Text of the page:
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Attorney: Proposed Innocence Inquiry Commission could save lives on death row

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DECATUR, Ala. (WHNT)-- Longtime defense attorney John Mays practices out of an office in Decatur. He knows there are no take-backs after a convict is executed. He has defended those accused of capital murder, and he even wrote a book on it.

"The problem with the death penalty is that it is final," he said. "The execution of an innocent person is a horrible thing to contemplate, and it would mean a failure in our system."

Senator Dick Brewbaker said they'd like to avoid that through his bill, which passed the Alabama Senate this week and is on its way to the House. It would establish the Alabama Innocence Inquiry Commission. It's proposed as a nine-member commission chaired by a circuit court judge, which could hear cases and turn those with clear and convincing evidence of innocence over to a three-judge panel. This panel, if unanimous, could exonerate a convict.

Sen. Brewbaker said this is not the kind of commission that would hear arguments of reasonable doubt, but new evidence.

"It could not review existing cases unless there's new evidence that no jury ever heard," he explained. "It's set up [as] just a layer of integrity to the death penalty process."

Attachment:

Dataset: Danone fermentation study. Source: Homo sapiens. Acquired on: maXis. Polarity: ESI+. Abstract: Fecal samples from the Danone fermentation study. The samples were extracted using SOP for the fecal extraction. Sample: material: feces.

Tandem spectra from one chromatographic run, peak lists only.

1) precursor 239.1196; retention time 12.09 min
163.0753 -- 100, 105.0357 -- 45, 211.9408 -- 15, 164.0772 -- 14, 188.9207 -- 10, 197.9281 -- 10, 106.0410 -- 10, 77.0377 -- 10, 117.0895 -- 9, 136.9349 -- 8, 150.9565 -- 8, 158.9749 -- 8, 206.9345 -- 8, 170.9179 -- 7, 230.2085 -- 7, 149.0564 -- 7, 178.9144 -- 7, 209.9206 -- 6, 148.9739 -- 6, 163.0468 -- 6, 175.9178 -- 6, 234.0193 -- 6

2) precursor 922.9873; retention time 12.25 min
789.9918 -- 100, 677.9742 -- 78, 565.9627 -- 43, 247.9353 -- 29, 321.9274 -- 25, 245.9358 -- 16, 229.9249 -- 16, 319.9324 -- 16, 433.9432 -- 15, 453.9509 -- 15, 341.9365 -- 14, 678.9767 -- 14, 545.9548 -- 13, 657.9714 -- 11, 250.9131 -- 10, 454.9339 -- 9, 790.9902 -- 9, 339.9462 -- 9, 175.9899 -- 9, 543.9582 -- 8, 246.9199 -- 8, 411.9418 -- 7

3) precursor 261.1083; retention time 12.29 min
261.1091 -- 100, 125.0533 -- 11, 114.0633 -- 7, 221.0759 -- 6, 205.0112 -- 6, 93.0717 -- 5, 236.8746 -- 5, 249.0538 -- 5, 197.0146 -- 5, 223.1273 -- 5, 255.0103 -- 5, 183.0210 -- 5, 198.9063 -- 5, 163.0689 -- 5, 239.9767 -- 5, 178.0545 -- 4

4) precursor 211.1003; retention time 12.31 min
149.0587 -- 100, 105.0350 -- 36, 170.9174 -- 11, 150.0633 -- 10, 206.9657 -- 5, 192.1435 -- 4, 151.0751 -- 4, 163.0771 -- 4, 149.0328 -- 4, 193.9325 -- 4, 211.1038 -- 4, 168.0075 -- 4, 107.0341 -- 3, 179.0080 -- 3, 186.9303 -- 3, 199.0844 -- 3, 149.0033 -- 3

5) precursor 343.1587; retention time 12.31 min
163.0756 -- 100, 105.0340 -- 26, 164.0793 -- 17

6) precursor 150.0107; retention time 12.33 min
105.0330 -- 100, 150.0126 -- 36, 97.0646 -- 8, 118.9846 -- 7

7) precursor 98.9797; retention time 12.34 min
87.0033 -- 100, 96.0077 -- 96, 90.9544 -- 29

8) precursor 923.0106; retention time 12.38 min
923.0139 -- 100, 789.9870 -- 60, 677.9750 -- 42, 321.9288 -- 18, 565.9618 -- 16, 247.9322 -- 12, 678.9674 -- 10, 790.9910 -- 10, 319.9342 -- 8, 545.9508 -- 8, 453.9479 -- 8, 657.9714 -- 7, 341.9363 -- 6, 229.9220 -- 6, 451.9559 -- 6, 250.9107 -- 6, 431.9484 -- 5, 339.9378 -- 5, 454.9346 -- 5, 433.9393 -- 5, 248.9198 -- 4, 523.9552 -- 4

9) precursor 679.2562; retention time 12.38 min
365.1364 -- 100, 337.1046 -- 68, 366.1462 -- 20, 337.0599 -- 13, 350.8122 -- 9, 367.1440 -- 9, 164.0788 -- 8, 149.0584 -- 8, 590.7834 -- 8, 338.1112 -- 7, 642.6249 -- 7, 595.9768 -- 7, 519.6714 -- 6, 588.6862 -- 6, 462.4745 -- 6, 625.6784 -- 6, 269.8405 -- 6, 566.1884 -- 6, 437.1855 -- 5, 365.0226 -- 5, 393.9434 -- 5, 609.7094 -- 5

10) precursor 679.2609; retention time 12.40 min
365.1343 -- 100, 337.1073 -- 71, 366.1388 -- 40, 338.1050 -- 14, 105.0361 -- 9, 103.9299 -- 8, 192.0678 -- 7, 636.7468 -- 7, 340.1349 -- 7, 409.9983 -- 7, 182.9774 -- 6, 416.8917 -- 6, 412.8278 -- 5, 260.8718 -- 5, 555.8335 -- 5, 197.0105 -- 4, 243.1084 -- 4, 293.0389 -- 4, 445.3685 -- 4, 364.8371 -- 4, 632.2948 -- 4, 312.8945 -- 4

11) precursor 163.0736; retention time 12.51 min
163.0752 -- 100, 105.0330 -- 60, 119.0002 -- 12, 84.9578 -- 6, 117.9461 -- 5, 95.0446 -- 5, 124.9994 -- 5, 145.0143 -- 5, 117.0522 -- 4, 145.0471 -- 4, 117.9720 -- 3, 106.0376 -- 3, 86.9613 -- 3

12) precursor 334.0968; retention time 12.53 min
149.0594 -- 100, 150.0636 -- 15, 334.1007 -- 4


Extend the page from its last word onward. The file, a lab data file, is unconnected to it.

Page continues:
Mays supports creating more options, further than the appeals process, for convicts who believe they are innocent. He said there are a lot of hoops in the current process for a person to jump through in order to get new evidence in court.

"This means they're not going to make you jump through ten or 12 hoops to get the issue heard," he said.

"It's so you don't get bogged down in, 'How was the jury struck,' or 'did you meet the appeals deadlines?'" explained Brewbaker. "Look at what evidence is being presented by the defense. New evidence."

Brewbaker said he had spoken with defense attorneys who told him there are only two possible cases of people on death row who could "even make an assertion of new evidence" that a jury hadn't seen.

One of those is Billy Kuenzel. WHNT News 19 profiled his case in a November 2015 investigation by Al Whitaker. There was no physical evidence linking Kuenzel with the crime of which he was accused, a 1987 murder in Sylacauga.  Kuenzel's trial lasted a day and a half, and when it was over, he was headed to death row. His court-appointed attorney, Bill Willingham, stepped aside at that point and Kuenzel was left without a lawyer on his case. It was during that time that a crucial deadline in the appeals process was missed. As a result, despite all of the new evidence uncovered, every subsequent appeal has been denied or dismissed because of that missed deadline.

Brewbaker thinks this legislation could help Kuenzel get his evidence heard.

Mays said everyone deserves that chance. "If a mistake has been made and the defendant can prove a mistake has been made, he should have access to a remedy," he said. "Period. No matter when he finds it. Because people have got to have faith in the system."

He thinks it could save lives, and restore any faith that's been lost.